Where Food Comes From and Why It Matters


kunekune pigs
Our heritage Kunekune pigs feasting on garden scraps.

Here’s how it works.  Basically, every mechanism of growth that becomes part of our diet is powered by the sun, soil, and rain.  At least that’s how it always used to be.  Greens came right from the garden behind the house, meat from animals you raised in the barn yourself.  But for many people now, that route has become greatly obscured.  If you’re not ready to take a hard look at that issue, I’ll see you next week.  But learning to follow back the sequence that led to what’s on your plate is a critical step in discerning the right choice when it’s time to decide what’s for dinner.

Remember, you literally are what you eat.  Each day, with our daily intake of food, our bodies are assimilating the nutrients, proteins, vitamins, minerals, fats, fibers, and more of our diet.  Some of these elements pass through the system, but many are integrated and become part of the living, breathing beings that we are.  We all understand that paying attention to what we eat is important, but have you also been paying attention to what you eat has eaten?

Plants are the real powerhouses in this system.  They harness the sun directly, converting it to sugars or starches.  Plants have found a way to grow in almost every environment—flowering, bearing fruits and nuts and seeds.  Plant-to-human consumption is a direct way of “eating the sun” if you will, infusing your diet with color, texture, and vitamins. 

Sounds idyllic, right?  But the current, mainstream chemical warfare approach to pest and weed management leaves much of our vegetable and fruit supply festooned with residual neurotoxins and cancer-causing agents—to the point where certain types of serious ailments are known to affect produce workers (even in grocery stores) at much higher rates than the general populous.

Grain production is also heavily chemicalized, with vast fields planted over and over again in soybeans and corn, to the point where the once bountiful microcosm of soil has been reduced to a lifeless medium for holding up plants.  We’ve genetically modified over 80% of the crop to be tolerant of harsh herbicide chemical use, and then we feed this grain not only to people but in much greater quantities to livestock. 

This is especially true of livestock kept in close confinement facilities, where a whole new tier of additives, growth hormones, and antibiotic uses come into play.  Crazy things like ground up chicken poop being fed to cows actually happens in commercial feed “rations.”  Does that sound like, well, ick to you?

Layer all this together in one long string, and (if you’re not paying attention) this is what ends up on your plate.  How can we ever hope to have healthy, thriving bodies and minds when such a trail of woe is our source of fuel?  Humans are meant to be omnivores (look at the structure of your teeth), but how can one navigate such dross?

Some folks advocate for a plants-only diet, saying that there’s no win for animal proteins in our current food system.  The plant approach is possible, but it is very difficult to have a fully balanced diet, especially when factoring in essential amino acids.  A recent article published by Cleveland Clinic (Volume 17, No. 1) titled “Choose Nourishing Protein” states “A died that will help maintain a healthy weight and won’t promote inflammation includes vegetables, beans, fruits and whole grains, but also fish, meat and dairy.”  But they stress repeatedly that “what the animal ate also matters.”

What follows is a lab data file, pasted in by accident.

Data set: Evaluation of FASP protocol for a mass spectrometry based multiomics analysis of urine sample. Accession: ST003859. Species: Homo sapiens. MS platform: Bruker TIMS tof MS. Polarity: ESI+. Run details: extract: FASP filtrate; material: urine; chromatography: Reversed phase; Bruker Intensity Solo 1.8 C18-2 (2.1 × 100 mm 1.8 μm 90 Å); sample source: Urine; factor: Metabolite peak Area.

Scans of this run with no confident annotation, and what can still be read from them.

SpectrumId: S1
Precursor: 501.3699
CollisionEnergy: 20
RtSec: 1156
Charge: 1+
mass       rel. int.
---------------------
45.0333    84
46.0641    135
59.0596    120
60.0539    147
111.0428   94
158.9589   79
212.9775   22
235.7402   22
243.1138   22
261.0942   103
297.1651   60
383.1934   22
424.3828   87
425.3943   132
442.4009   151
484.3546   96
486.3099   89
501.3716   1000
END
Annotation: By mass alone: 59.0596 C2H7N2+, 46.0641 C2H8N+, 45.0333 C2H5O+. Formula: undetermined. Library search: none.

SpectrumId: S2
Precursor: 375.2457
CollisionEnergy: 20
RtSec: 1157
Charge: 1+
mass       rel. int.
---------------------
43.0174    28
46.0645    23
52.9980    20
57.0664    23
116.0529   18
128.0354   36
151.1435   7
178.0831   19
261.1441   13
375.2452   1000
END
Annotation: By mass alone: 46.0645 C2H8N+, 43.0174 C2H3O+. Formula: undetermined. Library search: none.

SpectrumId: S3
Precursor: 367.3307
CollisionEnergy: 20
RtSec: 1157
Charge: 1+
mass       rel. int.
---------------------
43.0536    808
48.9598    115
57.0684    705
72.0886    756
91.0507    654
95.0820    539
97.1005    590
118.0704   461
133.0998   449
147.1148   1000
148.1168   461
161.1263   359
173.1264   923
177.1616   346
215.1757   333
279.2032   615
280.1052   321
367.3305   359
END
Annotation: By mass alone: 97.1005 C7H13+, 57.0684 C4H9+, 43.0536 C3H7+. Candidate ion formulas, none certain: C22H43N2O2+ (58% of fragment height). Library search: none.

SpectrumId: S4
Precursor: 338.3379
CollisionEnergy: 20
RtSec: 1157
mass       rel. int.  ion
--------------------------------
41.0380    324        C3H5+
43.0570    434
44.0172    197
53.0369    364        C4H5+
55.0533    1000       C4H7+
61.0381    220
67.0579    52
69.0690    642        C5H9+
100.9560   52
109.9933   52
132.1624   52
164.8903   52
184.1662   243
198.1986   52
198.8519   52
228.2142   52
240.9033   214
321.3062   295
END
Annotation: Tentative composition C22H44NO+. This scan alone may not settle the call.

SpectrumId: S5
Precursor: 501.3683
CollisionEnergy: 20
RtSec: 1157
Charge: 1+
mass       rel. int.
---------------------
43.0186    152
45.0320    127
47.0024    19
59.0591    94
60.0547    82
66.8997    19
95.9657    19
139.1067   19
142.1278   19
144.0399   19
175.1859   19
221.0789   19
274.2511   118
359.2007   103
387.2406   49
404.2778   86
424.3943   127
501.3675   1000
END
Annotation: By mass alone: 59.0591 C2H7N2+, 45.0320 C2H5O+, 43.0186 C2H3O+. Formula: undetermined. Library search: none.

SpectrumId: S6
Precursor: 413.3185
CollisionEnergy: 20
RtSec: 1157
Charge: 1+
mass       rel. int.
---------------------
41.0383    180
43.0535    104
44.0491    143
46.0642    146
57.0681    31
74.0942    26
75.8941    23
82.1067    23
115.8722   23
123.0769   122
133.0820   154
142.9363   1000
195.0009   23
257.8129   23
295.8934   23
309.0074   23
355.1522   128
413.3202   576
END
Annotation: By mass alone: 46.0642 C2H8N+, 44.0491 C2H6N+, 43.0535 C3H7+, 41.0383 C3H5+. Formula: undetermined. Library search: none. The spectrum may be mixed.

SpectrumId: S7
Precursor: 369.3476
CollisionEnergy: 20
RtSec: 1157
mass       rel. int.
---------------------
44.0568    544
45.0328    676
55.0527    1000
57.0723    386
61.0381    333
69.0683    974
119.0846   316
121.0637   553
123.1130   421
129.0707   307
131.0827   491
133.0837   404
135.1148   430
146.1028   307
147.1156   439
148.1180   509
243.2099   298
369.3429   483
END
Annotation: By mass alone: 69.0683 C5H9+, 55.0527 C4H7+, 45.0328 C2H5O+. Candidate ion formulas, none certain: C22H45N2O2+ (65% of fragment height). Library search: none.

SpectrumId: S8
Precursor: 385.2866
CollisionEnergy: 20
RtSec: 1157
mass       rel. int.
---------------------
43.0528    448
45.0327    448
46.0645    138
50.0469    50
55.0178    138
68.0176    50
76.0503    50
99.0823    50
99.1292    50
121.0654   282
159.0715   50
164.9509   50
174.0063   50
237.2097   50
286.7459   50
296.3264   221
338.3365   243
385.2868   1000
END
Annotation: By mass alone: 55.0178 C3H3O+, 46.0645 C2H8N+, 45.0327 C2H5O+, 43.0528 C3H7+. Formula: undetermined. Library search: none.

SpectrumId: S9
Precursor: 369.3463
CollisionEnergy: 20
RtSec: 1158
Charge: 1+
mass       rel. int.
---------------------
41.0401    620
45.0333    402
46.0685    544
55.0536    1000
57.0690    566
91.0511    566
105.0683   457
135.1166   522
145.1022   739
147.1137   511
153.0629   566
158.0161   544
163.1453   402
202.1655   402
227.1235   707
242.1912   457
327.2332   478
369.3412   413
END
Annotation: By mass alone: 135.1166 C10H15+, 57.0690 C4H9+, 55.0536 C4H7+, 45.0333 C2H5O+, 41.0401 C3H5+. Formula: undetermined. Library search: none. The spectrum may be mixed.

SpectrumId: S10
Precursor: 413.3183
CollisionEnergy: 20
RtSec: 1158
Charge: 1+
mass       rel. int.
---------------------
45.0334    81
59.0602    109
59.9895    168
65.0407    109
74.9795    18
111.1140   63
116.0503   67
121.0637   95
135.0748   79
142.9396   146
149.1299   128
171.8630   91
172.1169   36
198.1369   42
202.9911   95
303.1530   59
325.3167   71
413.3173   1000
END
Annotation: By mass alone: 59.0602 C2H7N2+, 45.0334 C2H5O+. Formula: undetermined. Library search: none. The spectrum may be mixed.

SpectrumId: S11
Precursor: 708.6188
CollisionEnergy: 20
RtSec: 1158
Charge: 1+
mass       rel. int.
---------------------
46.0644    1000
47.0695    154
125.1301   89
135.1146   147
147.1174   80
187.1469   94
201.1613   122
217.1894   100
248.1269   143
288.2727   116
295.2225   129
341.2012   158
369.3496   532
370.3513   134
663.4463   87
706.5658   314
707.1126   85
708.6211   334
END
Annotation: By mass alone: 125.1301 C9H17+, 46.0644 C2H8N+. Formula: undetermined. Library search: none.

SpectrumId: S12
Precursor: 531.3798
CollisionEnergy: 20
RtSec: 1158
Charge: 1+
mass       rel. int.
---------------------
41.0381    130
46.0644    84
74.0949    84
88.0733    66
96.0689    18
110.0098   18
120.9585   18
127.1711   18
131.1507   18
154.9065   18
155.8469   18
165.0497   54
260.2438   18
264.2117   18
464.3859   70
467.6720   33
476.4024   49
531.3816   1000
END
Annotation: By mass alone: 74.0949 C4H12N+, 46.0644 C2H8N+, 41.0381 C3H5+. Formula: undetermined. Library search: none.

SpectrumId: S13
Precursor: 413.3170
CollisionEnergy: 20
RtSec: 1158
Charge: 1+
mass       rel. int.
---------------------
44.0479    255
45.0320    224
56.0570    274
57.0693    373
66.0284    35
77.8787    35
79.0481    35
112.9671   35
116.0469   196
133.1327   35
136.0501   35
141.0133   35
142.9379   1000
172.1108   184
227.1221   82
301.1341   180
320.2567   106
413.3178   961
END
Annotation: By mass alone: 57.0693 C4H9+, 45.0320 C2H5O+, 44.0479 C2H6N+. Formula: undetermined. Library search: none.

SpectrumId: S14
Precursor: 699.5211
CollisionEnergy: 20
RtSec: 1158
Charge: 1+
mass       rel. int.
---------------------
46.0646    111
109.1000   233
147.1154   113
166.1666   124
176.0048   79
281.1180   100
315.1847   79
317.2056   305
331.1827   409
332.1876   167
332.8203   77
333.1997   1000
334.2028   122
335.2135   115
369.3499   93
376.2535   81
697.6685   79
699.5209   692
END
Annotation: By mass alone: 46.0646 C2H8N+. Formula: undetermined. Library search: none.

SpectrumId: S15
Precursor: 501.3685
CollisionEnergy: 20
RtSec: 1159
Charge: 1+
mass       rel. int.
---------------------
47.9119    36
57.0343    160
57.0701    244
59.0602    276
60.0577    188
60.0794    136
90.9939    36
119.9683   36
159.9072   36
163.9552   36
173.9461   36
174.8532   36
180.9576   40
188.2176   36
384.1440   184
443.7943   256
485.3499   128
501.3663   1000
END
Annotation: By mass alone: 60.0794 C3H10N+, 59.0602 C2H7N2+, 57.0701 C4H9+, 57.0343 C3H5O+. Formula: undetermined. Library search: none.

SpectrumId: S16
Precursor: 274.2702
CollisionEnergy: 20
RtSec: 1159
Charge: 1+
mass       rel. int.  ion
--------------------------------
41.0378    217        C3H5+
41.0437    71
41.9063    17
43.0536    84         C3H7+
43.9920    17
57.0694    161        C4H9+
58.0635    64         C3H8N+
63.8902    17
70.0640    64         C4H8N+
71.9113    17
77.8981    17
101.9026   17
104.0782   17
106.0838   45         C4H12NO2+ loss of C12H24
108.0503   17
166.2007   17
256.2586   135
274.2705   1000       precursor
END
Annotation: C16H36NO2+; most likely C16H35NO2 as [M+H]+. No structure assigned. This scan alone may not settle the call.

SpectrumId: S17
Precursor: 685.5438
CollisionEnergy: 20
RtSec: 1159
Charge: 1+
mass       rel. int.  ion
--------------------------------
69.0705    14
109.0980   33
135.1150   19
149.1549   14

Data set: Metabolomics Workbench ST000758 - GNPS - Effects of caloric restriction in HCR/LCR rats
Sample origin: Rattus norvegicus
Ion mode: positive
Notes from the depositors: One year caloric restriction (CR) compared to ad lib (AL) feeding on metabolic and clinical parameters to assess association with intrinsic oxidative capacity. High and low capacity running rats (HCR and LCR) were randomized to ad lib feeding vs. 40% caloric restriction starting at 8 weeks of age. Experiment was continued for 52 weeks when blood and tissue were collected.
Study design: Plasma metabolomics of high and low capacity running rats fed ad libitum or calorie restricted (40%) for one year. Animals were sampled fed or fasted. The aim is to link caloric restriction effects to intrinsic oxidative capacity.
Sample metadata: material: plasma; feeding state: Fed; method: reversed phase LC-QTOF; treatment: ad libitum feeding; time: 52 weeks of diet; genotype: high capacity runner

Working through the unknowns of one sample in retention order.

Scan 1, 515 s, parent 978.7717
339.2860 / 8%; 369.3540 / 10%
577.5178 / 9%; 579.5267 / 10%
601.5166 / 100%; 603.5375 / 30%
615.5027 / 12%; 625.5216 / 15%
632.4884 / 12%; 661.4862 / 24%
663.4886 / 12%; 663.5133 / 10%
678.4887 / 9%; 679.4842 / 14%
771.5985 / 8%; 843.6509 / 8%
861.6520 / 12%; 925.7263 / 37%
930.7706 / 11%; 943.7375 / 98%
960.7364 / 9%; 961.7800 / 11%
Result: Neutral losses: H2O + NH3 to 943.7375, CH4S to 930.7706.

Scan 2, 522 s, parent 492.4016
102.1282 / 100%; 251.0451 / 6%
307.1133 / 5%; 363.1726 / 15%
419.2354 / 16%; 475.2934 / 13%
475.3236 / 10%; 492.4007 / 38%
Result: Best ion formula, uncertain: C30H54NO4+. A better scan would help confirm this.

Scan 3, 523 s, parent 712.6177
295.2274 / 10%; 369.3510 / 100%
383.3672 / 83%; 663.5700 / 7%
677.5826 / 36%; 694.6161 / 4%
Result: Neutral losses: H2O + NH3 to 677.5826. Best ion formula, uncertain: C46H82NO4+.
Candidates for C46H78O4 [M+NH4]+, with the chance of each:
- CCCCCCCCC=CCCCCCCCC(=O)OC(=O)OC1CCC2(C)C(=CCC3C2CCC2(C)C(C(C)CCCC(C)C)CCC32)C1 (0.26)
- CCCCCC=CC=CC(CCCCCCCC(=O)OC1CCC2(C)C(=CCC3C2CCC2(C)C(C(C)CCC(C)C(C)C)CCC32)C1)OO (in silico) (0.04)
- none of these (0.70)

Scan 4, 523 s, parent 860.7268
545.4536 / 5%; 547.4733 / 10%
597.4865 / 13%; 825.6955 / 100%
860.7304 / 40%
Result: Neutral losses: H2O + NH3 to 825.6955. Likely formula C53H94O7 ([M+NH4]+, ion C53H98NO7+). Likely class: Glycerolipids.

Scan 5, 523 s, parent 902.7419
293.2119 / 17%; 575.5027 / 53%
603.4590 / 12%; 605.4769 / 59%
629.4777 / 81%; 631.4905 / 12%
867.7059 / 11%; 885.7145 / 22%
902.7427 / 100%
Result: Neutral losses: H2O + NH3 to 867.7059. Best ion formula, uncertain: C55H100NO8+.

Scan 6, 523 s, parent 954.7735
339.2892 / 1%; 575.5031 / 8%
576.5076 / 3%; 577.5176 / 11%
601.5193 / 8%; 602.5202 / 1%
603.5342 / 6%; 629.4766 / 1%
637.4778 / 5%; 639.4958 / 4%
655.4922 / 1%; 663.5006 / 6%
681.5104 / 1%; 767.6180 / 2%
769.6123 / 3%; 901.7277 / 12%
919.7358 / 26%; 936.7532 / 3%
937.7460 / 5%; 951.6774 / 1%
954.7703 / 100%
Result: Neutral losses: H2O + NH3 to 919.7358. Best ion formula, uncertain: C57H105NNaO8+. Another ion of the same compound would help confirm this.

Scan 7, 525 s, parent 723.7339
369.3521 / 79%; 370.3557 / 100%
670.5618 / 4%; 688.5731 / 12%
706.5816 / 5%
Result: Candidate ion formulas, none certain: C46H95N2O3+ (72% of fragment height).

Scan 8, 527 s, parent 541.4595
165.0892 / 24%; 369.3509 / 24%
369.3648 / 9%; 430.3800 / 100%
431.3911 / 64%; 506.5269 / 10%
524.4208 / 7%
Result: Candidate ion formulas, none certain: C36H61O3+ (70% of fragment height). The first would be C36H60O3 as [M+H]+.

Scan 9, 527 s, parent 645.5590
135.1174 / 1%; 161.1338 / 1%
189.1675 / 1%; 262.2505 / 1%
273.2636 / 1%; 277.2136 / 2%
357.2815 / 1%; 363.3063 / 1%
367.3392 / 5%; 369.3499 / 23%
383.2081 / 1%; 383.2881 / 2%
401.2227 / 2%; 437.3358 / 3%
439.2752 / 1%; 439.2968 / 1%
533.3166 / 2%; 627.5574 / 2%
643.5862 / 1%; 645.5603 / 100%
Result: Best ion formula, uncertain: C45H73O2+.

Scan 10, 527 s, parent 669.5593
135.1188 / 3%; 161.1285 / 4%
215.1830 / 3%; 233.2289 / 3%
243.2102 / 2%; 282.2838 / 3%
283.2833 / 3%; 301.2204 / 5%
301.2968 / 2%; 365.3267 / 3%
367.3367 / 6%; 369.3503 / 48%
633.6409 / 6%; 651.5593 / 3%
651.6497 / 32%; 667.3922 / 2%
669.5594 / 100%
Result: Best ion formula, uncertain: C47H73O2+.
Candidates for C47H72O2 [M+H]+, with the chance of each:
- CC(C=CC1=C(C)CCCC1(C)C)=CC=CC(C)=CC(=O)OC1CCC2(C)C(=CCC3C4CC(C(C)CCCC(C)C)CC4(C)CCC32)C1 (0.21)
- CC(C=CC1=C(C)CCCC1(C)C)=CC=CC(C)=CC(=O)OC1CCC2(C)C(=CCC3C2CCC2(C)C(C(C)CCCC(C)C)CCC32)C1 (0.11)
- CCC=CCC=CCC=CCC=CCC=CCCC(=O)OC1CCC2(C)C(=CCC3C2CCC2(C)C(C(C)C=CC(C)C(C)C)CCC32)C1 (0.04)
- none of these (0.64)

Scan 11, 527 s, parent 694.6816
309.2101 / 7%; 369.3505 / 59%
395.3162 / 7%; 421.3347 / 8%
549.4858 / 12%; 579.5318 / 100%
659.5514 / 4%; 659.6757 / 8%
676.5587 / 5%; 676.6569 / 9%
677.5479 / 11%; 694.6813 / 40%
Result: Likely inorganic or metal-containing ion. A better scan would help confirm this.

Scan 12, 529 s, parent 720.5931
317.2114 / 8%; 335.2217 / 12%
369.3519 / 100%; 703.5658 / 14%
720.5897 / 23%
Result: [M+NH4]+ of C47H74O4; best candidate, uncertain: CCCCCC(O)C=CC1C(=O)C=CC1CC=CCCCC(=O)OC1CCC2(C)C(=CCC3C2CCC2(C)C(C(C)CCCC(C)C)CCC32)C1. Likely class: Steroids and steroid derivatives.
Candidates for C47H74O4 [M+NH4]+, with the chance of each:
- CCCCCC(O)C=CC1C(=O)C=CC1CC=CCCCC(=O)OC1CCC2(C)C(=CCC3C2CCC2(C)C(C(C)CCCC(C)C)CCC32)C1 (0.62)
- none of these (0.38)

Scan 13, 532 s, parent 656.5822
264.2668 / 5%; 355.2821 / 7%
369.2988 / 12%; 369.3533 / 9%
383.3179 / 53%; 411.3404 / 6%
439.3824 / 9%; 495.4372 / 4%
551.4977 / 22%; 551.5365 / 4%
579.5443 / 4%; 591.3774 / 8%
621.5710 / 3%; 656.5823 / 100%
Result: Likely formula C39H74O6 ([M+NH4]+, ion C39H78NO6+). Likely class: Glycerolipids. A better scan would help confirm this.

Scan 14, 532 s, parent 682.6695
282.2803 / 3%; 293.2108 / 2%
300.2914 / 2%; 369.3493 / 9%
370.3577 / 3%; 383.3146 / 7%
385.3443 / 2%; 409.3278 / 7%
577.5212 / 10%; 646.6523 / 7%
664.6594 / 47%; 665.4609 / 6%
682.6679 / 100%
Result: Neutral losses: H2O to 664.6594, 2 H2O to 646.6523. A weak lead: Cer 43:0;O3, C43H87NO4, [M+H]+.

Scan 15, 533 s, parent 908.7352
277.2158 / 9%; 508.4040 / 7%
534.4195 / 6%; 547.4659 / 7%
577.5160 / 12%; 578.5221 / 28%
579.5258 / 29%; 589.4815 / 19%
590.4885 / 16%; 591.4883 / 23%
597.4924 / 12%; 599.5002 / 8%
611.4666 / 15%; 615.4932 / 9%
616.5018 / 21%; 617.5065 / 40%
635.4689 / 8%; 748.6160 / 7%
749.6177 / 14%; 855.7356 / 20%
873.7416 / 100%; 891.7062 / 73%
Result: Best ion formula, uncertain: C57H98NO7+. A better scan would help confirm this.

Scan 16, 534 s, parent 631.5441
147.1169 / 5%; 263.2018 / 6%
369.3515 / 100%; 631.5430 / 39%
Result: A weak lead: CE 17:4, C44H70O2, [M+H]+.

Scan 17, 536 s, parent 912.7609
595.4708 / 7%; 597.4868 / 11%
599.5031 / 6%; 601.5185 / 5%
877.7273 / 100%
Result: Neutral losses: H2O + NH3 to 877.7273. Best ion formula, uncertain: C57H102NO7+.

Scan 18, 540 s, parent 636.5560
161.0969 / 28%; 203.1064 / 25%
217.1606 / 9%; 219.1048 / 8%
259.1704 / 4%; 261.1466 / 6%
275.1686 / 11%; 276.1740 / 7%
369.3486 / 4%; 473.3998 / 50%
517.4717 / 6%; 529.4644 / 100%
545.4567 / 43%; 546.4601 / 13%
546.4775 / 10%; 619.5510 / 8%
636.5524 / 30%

To be honest, if I didn’t have an animal protein source like my own farm, I’d probably be vegetarian.  What animals eat and how they live immensely effects our own health.

Follow the chain from your plate back to the sun.  Ask yourself what is most natural for the animal to eat?  If it’s a cow or sheep, with its four stomachs, it is meant to eat grass.  Keeping cows locked up inside on a feed ration that is designed to “bypass the rumen” is not the way cows have lived for millennia.  They have legs and can walk out on that pasture and pick their own salad for dinner.  The grass is happier for it too—well managed, rotationally grazed pastures sequester more carbon from the air per year than forests.

If your dinner includes chicken, these too are omnivores like us and need grass and grain and bugs in their diet to be happy and healthy.  They also need to be out scratching and roaming and expressing their “chicken-ness.”  Chickens kept in cages or crowded poultry barns have often eaten their roommates, and their meat is infused with fear pheromones.  Yuck!

Now bring the view back to the plant level.  Were these plants allowed to grow and live in dynamic, living soils (or dynamic, living environments like aquaponics), or did they live in a world propped up by chemicals in massive monocropped systems or hydroponics?  The industrial food system is happy to keep you in the dark.  They’d love for you to think that all food is grown on small, idyllic farms.  But word is getting around, and the more that we ask and the more that we demand better for ourselves and our families (including when we go out to eat), the more the system will respond and choices flourish. 

And so I ask you to really look at what’s on your plate tonight.  Can you trace it back through the food chain?  All the way back to the sun?  Everyone eats, and what we eat has eaten as well (even the plants).  Tending that process is tantamount to reclaiming health and wholeness as a species and as a planet.  So here’s to a better food chain story on your plate!  See you down on the farm sometime.

Laura and chicken
Laura with a chicken

Laura Berlage

Laura writes our weekly “Down on the Farm” column (launched in 2012), which is featured in several local newspapers. They not only share stories from the farm but also invite you to think about the impact of our daily choices.